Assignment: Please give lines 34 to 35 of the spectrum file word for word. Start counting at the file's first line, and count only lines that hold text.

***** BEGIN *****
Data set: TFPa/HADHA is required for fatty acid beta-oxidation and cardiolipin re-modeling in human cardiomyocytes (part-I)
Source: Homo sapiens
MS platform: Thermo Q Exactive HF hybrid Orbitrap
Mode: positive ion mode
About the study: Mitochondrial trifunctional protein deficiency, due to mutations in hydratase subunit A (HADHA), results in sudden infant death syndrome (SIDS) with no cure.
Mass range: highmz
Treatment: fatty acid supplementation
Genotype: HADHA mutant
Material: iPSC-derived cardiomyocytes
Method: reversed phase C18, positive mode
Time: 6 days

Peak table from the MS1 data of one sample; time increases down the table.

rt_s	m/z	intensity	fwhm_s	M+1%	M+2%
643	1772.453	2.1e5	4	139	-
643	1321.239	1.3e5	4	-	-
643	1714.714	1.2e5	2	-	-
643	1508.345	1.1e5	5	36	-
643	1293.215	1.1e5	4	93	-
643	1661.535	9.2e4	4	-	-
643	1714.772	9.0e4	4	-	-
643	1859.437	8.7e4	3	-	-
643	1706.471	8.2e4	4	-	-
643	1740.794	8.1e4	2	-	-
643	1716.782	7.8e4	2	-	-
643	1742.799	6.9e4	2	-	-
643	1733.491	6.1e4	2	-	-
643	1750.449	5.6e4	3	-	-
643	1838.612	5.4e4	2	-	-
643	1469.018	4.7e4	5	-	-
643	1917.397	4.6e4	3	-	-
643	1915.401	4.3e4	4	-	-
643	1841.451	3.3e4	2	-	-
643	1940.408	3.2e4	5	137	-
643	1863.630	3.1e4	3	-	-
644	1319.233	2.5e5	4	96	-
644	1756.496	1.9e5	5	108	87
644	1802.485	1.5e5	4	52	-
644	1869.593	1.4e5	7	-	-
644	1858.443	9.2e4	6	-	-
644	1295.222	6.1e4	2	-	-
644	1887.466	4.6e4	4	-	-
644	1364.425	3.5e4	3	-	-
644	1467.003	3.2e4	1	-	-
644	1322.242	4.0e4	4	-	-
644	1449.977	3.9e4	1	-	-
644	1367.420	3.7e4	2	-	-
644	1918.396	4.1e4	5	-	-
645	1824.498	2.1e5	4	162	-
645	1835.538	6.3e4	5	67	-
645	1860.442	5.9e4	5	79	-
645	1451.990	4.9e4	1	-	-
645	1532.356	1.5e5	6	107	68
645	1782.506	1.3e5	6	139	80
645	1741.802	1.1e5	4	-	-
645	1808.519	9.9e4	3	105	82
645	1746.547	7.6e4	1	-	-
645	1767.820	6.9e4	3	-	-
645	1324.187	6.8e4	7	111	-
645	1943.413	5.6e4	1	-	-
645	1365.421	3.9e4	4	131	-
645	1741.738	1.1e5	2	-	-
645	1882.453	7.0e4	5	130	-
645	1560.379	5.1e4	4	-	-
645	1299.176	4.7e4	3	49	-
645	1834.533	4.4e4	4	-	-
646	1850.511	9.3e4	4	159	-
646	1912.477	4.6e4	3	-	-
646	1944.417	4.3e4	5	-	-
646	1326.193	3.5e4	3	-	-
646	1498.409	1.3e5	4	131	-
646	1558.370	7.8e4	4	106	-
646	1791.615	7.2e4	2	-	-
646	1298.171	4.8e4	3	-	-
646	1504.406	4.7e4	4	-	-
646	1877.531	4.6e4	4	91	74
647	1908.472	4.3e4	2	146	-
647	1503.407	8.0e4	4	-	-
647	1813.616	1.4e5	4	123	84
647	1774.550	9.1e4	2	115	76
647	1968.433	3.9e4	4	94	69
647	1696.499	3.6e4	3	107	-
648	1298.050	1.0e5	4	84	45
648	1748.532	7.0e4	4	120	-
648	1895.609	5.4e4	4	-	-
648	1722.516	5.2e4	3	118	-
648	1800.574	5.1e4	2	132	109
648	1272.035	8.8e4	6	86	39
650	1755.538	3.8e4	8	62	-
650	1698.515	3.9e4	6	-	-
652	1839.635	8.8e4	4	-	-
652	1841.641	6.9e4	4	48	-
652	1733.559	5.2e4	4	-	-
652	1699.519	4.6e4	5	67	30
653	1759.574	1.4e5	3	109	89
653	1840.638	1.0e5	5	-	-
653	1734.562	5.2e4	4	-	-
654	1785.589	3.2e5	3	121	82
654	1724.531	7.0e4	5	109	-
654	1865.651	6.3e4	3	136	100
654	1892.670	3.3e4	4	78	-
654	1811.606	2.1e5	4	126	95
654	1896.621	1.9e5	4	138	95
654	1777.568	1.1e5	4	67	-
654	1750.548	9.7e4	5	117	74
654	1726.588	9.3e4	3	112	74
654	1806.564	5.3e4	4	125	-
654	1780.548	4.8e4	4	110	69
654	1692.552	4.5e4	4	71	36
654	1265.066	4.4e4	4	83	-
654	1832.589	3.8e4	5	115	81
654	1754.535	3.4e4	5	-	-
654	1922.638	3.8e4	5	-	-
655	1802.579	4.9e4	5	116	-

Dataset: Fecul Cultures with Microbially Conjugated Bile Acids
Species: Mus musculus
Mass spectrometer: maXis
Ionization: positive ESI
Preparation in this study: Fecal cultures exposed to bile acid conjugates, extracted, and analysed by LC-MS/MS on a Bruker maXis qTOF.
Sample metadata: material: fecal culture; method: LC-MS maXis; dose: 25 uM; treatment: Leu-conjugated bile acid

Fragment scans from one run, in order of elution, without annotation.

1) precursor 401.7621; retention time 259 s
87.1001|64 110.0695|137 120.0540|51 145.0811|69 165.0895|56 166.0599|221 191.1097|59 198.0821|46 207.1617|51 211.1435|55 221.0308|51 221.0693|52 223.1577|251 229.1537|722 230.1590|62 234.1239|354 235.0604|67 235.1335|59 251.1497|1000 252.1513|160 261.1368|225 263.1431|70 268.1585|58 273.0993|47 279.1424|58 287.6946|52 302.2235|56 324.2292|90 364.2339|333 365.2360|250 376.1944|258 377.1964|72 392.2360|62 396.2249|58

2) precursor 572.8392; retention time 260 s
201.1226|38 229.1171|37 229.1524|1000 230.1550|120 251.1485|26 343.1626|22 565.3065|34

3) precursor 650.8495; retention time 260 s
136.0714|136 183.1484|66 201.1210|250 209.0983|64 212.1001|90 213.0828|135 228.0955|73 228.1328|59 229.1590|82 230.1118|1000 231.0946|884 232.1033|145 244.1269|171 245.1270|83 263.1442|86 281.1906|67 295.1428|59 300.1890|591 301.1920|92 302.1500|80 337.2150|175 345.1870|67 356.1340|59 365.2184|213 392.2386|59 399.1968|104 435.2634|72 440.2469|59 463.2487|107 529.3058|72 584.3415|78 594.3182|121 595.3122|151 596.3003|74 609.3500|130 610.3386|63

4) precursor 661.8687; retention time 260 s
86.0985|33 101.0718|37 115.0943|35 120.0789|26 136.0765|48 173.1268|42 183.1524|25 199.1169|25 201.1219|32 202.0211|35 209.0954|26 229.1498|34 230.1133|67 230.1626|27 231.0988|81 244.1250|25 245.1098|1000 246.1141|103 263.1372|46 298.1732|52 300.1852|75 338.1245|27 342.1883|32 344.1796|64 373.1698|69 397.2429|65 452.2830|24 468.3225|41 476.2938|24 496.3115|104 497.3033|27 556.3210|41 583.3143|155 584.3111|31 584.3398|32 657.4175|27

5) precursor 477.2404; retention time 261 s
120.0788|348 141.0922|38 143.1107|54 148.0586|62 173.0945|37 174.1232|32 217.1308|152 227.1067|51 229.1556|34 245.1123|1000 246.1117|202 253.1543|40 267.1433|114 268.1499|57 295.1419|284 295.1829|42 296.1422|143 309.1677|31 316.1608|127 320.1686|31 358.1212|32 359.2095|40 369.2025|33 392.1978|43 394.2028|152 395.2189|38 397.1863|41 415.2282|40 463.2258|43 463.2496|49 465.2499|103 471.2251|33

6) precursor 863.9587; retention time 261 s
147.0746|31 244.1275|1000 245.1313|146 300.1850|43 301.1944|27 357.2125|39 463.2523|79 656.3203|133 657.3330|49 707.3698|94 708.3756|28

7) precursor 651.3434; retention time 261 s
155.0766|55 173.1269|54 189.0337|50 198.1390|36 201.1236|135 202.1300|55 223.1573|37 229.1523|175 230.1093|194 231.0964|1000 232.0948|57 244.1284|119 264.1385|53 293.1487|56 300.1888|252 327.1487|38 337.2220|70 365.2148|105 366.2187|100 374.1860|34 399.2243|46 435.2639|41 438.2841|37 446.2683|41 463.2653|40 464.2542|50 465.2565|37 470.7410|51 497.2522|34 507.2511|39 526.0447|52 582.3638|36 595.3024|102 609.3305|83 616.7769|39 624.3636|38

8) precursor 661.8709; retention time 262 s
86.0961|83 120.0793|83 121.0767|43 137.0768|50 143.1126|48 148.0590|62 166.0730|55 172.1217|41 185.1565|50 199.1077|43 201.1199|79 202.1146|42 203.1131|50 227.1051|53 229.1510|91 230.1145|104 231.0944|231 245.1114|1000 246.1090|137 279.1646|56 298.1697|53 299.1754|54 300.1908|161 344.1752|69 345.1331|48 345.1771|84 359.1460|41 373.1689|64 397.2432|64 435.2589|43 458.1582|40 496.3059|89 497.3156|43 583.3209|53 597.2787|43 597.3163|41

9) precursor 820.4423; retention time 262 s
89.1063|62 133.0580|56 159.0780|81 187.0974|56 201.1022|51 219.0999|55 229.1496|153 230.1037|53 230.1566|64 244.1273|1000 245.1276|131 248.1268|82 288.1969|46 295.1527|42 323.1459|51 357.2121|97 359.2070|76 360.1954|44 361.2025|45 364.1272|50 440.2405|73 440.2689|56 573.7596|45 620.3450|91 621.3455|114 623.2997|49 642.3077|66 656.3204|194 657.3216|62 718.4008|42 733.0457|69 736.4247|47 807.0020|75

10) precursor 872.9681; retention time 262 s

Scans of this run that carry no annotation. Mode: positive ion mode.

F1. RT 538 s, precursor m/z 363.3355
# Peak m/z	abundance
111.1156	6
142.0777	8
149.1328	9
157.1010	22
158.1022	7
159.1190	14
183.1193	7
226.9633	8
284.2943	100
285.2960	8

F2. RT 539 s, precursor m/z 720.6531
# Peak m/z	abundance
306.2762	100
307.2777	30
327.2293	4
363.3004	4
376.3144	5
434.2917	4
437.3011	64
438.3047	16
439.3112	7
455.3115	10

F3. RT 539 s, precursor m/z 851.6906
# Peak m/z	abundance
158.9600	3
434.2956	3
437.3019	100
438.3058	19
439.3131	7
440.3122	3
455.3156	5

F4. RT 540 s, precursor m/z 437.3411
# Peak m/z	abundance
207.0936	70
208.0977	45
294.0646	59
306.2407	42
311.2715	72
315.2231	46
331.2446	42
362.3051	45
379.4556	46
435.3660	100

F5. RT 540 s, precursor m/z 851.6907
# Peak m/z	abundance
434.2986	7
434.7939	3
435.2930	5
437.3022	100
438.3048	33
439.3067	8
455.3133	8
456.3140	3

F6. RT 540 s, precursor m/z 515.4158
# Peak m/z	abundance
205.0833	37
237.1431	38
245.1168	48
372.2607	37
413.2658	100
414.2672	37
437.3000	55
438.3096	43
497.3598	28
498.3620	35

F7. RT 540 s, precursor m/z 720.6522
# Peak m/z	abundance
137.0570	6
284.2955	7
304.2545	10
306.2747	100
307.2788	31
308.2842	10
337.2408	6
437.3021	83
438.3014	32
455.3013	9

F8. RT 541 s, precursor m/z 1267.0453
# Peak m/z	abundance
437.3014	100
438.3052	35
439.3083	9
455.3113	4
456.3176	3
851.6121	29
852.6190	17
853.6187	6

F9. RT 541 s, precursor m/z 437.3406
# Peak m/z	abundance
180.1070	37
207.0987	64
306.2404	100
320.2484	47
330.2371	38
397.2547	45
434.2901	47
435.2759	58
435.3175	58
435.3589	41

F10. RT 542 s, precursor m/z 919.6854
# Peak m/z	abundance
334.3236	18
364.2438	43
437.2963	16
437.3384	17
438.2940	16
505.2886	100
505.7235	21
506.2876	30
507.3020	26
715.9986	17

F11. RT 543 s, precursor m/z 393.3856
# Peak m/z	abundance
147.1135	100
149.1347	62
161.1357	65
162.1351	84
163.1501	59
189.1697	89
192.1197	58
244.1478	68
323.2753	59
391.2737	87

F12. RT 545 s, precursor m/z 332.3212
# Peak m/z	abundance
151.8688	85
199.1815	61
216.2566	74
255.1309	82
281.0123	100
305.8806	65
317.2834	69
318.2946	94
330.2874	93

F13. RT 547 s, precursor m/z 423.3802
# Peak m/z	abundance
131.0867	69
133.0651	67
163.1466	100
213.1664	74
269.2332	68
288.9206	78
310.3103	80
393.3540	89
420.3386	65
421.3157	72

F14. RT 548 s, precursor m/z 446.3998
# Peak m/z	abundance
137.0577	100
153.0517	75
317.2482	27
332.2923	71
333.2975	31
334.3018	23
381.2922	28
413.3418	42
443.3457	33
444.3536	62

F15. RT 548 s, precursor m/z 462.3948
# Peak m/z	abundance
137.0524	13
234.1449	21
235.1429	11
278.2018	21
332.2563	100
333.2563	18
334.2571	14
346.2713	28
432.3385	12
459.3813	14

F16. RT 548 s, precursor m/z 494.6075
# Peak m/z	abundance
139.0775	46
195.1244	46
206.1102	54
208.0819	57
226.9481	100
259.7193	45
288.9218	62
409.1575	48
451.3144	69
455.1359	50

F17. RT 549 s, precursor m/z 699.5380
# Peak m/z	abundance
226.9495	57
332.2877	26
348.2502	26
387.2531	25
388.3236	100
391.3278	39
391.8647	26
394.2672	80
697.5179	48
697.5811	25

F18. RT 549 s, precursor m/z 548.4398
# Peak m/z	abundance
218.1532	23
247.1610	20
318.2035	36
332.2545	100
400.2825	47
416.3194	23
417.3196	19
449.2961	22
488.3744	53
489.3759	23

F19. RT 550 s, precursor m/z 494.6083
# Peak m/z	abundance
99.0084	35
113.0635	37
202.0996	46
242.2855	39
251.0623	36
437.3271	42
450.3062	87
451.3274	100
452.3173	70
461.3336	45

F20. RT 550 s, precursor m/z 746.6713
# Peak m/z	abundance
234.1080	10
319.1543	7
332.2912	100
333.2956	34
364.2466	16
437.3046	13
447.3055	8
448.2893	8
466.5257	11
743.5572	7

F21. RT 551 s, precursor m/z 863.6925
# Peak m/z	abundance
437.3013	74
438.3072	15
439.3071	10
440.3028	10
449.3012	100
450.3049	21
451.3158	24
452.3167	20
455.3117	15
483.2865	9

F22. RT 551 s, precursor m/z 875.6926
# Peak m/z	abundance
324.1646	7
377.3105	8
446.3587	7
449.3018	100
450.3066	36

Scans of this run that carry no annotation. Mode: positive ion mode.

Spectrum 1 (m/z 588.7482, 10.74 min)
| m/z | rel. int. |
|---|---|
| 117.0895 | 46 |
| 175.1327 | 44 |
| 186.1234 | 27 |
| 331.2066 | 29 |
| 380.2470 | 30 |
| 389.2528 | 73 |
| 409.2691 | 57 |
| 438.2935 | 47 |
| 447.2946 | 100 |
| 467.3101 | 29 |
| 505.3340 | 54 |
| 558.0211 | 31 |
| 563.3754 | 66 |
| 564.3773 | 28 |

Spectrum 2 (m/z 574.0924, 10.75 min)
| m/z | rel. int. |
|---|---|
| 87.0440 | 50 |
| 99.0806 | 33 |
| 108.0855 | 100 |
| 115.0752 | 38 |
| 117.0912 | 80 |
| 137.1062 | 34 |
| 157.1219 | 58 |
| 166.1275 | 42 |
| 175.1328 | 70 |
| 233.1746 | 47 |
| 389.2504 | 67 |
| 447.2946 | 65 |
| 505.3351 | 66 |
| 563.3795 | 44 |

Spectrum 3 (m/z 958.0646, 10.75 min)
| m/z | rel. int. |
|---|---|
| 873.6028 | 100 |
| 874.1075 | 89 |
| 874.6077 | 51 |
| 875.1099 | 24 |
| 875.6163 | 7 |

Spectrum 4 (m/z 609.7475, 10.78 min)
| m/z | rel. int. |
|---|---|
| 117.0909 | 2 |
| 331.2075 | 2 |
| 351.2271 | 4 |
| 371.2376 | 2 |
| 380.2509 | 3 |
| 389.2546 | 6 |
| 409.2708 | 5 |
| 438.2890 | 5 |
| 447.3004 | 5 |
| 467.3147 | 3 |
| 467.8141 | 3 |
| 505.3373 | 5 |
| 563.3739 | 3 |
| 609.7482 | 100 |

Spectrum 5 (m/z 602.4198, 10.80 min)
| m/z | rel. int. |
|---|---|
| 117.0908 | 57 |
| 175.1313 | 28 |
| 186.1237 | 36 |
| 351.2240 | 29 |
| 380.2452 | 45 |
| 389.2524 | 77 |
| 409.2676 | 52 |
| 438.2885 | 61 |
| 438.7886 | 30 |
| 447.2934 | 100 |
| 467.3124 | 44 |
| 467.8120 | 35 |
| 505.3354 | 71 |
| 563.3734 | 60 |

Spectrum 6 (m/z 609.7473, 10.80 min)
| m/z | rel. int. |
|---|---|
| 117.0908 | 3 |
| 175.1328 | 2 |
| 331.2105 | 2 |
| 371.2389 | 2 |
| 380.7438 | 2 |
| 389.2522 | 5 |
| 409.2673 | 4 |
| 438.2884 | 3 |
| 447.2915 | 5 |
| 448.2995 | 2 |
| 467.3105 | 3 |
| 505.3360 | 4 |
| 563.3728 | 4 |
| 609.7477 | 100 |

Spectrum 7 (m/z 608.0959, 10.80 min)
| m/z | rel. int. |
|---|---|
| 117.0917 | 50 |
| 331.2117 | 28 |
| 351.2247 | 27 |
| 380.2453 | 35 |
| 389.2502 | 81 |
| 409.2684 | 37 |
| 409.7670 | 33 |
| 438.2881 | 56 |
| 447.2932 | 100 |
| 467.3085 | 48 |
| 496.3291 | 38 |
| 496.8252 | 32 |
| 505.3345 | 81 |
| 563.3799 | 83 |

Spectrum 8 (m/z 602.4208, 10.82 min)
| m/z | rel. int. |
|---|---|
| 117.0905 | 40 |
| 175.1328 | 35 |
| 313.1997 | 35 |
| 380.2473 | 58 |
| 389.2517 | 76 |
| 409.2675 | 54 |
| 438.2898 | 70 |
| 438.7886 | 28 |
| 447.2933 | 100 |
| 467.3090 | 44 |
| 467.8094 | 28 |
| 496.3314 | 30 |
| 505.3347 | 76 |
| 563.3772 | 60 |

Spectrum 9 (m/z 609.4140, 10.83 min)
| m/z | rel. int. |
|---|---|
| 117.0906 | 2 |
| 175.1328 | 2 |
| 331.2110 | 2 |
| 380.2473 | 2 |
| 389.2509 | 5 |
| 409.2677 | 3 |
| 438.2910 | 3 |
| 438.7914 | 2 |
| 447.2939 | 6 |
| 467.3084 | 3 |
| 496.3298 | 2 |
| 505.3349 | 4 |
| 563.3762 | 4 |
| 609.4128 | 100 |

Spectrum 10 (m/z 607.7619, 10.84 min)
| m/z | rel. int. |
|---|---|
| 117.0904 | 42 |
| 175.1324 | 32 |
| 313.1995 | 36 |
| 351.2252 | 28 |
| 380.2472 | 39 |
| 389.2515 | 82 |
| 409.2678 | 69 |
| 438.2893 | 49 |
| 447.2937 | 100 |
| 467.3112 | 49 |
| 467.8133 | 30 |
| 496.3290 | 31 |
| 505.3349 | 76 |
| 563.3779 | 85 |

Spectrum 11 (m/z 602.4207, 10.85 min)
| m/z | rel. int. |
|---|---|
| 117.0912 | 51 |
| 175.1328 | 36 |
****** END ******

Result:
643	1863.630	3.1e4	3	-	-
644	1319.233	2.5e5	4	96	-